by Carolyn Jones from "San Francisco Chronicle" [http://www.sfchronicle.com/science/article/California-least-terns-thrive-in-Bay-Area-4608311.php]:
A fluffy California least tern chick. (Ian C. Bates, The Chronicle)
It's party time in Tern Town.
About 150 very elusive, highly endangered California least terns have taken up summer residence on a three-quarter-acre island on the Hayward shoreline, creating a noisy, busy nesting colony that's among the most prosperous tern enclaves on the West Coast.
Dubbed Tern Town by the biologists who monitor it, the island is a flat expanse of oyster shells and sand just north of the San Mateo Bridge toll plaza. Isolated and quiet, it's a perfect habitat for the diminutive, elegant shorebirds.
"I am ecstatic they're doing so well," said David "Doc Quack" Riensche, a wildlife biologist for the East Bay Regional Park District who oversees Tern Town conservation efforts. "It's beautiful to see them hovering in the wind. ... Our world would be much poorer without them."
In the early 1970s, only about 1,000 pairs of California least terns remained along the Pacific Coast, from the southern tip of Baja California to the Bay Area. Mostly, they were victims of habitat loss. Urbanization of the coast, which destroyed nesting areas and ushered in predators like feral cats and raccoons, left the birds with little hope of survival.
Since placement on the state and federal endangered species lists in the early 1970s, the birds have slowly recovered. Their nesting grounds are protected and scientists and volunteers help create shelters for them.
Now California least tern pairs number about 5,000 spread across 33 colonies. Although most are clustered in Southern California, two significant colonies are in the Bay Area: the runway at the former Naval Air Station in Alameda and Tern Town on the Hayward shoreline.
Park district biologists and volunteers built Tern Town in 2001 in hopes of bringing the birds back to the shoreline, where a century ago they were plentiful members of the local bird population. Volunteers and staff built the island by hand, dumping 3 1/2 -gallon buckets of clay, sand and oyster shells in the middle of an old salt pond.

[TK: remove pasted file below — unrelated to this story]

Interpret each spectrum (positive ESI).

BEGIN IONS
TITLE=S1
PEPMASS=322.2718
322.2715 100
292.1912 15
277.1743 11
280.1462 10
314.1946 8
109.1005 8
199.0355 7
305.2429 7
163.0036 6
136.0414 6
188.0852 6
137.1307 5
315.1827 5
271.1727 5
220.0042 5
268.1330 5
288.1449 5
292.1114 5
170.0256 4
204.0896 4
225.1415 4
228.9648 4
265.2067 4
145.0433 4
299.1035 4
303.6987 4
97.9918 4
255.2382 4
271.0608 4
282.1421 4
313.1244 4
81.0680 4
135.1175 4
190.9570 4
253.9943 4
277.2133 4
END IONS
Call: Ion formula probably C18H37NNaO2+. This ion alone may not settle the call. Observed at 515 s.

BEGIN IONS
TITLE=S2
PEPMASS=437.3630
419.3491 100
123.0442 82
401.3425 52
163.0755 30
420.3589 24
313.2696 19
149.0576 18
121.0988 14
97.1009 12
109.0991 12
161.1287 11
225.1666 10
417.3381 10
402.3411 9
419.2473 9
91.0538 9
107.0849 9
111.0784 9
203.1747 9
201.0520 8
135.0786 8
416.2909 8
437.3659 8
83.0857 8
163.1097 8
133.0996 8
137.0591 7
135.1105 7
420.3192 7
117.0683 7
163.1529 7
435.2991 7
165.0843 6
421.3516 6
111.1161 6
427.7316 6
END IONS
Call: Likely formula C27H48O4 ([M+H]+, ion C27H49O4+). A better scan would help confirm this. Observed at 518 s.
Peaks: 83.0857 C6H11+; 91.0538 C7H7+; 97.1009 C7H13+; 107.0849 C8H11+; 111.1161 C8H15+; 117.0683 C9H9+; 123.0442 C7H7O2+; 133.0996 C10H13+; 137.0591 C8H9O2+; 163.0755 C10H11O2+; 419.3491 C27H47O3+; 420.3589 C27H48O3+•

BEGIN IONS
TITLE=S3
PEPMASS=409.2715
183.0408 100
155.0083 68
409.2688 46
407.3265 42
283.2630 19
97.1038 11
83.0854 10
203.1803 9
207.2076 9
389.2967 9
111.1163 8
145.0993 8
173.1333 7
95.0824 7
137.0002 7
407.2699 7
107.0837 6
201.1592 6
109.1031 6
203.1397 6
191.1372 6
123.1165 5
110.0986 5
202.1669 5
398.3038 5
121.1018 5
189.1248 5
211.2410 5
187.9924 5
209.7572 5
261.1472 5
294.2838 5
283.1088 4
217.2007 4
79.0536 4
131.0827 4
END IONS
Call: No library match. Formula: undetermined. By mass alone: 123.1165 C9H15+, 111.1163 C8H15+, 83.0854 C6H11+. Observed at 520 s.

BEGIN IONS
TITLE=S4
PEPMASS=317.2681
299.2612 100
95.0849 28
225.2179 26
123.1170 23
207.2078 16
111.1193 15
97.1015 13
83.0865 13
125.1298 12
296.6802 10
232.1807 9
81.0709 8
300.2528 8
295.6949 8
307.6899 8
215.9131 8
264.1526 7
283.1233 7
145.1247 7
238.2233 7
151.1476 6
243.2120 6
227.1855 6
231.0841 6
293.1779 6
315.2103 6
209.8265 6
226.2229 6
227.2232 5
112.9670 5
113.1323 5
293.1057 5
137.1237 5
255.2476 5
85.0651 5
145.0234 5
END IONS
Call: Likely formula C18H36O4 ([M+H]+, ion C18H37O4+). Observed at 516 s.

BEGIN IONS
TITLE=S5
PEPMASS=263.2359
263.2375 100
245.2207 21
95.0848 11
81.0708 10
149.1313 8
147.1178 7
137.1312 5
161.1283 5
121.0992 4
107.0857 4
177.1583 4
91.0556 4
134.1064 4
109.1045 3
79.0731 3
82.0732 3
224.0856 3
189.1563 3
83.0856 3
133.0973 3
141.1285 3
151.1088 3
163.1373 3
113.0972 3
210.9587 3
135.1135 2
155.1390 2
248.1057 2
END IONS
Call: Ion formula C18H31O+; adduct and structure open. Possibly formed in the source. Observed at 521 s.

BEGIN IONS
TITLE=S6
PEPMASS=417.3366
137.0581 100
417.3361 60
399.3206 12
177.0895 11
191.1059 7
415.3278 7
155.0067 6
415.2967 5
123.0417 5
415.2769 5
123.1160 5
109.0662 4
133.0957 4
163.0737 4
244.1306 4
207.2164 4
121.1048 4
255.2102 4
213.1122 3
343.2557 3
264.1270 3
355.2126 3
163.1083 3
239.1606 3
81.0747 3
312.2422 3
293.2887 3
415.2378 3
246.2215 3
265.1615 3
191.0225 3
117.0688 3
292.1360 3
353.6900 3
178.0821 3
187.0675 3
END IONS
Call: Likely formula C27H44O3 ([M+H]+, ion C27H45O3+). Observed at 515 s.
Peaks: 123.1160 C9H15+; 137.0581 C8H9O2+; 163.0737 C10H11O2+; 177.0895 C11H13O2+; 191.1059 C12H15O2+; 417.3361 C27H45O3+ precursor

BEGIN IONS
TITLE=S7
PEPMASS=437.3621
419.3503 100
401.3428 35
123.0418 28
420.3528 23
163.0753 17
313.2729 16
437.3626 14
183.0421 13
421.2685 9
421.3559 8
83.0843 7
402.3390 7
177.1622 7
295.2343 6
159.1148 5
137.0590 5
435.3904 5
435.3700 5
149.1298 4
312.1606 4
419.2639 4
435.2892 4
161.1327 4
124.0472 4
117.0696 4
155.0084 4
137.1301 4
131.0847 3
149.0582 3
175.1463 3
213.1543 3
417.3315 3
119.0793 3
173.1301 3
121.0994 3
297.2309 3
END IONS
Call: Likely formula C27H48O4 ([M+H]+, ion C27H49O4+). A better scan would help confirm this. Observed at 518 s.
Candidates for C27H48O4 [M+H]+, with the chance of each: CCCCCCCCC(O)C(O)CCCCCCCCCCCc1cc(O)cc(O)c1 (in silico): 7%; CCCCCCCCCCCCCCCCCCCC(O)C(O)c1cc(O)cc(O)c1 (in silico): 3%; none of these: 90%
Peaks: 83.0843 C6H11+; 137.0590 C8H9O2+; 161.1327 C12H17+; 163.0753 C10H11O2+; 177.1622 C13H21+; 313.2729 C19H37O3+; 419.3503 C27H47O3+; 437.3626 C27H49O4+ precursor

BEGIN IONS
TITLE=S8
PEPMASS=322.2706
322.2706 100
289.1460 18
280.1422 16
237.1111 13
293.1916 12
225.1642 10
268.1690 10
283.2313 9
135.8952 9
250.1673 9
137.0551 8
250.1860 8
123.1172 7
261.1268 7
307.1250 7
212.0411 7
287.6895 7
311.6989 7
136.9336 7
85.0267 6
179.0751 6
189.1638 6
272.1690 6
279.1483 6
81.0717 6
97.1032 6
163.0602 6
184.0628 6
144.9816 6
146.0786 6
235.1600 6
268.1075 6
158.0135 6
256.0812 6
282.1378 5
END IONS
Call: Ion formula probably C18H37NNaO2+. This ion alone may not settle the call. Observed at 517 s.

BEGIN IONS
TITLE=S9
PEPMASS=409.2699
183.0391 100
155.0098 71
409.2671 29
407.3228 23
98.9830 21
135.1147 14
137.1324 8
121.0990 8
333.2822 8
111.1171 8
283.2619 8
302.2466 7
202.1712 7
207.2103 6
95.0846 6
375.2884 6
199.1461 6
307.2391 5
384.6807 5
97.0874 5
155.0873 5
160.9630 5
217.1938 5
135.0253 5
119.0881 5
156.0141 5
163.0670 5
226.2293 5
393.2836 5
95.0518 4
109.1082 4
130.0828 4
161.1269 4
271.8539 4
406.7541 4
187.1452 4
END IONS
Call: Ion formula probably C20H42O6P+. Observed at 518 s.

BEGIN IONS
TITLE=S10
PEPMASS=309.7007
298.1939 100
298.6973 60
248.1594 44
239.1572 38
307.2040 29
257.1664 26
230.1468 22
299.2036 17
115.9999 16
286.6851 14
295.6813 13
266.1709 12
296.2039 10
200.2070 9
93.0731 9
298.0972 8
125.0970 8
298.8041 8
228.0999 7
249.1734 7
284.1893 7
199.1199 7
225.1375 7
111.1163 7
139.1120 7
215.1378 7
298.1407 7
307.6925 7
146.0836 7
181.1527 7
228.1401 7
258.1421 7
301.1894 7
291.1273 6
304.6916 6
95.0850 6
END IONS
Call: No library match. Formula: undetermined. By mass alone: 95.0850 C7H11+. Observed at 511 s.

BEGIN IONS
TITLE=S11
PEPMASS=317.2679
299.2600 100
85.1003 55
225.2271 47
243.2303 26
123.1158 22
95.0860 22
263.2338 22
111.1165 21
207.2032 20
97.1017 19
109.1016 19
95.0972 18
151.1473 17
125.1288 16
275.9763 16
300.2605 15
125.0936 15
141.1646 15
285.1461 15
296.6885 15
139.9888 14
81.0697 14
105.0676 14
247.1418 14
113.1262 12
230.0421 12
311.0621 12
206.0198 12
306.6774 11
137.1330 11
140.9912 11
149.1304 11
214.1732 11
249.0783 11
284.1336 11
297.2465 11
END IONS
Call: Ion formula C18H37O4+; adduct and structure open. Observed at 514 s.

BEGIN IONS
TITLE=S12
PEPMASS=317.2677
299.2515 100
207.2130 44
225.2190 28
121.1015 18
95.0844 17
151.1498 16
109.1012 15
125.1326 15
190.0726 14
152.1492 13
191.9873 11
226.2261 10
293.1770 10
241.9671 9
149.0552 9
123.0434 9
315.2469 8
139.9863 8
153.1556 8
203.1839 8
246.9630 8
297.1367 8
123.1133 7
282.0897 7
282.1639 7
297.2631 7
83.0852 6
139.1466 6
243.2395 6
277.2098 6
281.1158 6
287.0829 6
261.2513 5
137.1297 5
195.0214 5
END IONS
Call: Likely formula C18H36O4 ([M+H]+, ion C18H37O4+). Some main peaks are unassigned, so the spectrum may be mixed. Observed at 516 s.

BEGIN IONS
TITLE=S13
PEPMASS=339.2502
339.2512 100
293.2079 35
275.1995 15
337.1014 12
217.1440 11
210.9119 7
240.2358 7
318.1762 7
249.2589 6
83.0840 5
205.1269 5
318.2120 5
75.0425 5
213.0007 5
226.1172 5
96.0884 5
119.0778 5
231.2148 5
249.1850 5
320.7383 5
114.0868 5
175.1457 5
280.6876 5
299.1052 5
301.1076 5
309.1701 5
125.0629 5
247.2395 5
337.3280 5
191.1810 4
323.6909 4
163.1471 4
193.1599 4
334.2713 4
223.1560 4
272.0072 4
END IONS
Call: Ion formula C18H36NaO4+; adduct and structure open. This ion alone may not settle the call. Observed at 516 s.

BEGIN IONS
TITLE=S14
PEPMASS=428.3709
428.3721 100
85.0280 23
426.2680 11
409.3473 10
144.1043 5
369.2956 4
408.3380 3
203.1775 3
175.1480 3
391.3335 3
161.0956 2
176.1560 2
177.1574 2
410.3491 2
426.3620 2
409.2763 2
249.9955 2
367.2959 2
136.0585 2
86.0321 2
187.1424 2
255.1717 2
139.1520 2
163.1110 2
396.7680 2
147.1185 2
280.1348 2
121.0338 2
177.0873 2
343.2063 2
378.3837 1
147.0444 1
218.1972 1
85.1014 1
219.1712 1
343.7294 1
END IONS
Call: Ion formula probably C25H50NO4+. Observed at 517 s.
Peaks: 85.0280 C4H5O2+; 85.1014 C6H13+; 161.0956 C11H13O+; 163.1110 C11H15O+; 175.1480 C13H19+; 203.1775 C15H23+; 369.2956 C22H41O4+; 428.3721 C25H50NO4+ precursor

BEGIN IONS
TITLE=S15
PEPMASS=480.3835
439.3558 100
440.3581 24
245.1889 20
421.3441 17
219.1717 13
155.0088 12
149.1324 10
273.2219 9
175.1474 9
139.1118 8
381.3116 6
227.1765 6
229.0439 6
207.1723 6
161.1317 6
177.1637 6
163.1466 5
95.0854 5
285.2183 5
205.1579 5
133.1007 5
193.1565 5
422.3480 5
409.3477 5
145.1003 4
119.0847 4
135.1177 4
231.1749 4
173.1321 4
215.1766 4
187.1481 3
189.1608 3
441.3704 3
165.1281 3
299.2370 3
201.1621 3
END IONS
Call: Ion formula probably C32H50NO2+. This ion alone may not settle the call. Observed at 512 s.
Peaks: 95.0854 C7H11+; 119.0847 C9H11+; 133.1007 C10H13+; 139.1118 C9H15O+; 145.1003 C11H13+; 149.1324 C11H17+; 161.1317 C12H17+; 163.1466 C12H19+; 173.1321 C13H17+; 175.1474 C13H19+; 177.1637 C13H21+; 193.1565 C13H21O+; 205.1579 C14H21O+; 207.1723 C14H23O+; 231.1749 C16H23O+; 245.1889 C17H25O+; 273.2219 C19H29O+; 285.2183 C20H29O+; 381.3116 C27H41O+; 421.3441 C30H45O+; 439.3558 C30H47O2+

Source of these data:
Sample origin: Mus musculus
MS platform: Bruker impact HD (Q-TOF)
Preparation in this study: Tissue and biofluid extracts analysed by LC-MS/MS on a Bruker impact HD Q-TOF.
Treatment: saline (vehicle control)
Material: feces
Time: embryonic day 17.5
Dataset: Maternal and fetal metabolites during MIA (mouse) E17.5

The project took over four years to complete, but then came the hard part: attracting terns. Staff set out solar-powered speakers with amplified sounds of terns mating.
"We tried to make it a tern singles bar," Riensche said. "Like this is where all the terns were coming for a good time. It worked."
The next challenge was fending off critters that snack on tern eggs and chicks. Staff set out several effigies of dead seagulls, and at critical times played audio recordings of seagulls under attack.
"Hear this?" Riensche asked, as he played a horrific screeching recording. "That's the sound of a gull having a very bad hair day. It scares the gulls away but the terns don't seem to mind it. In fact, they get sort of excited."
Volunteers are a critical part of Tern Town. They play the gull-horror tapes and scare away raccoons and red foxes in two daily shifts, morning and dusk. They also help count nests.
Tierra Groff, a former UC Davis biology student who interned at Tern Town, was immediately taken with the graceful birds.
"I didn't know much about terns when I started, but I became obsessed," she said. "They're in the same family as gulls, but are more elegant, more sleek. And they have a really quirky personality."
California least terns are about half the size of seagulls, with striking white bodies, pointy wings and black heads. They flutter and dart over Tern Town, chattering loudly as they deliver anchovies and smelt to their offspring.
The babies are fluffy and mottled, perfectly camouflaged against the oyster shells and sand.
Tern Town is off-limits to the public because of its sensitive ecology, but the public can watch the terns from the nearby Bay Trail and can volunteer.
"That's what I really loved - that with the public's help, how relatively easy it is to turn a species around," Groff said. "It was an amazing experience."
How to help -
To volunteer or donate to help the California least tern colony, call (888) 327-2757 or go to [www.ebparks.org/getinvolved/volunteer/quack]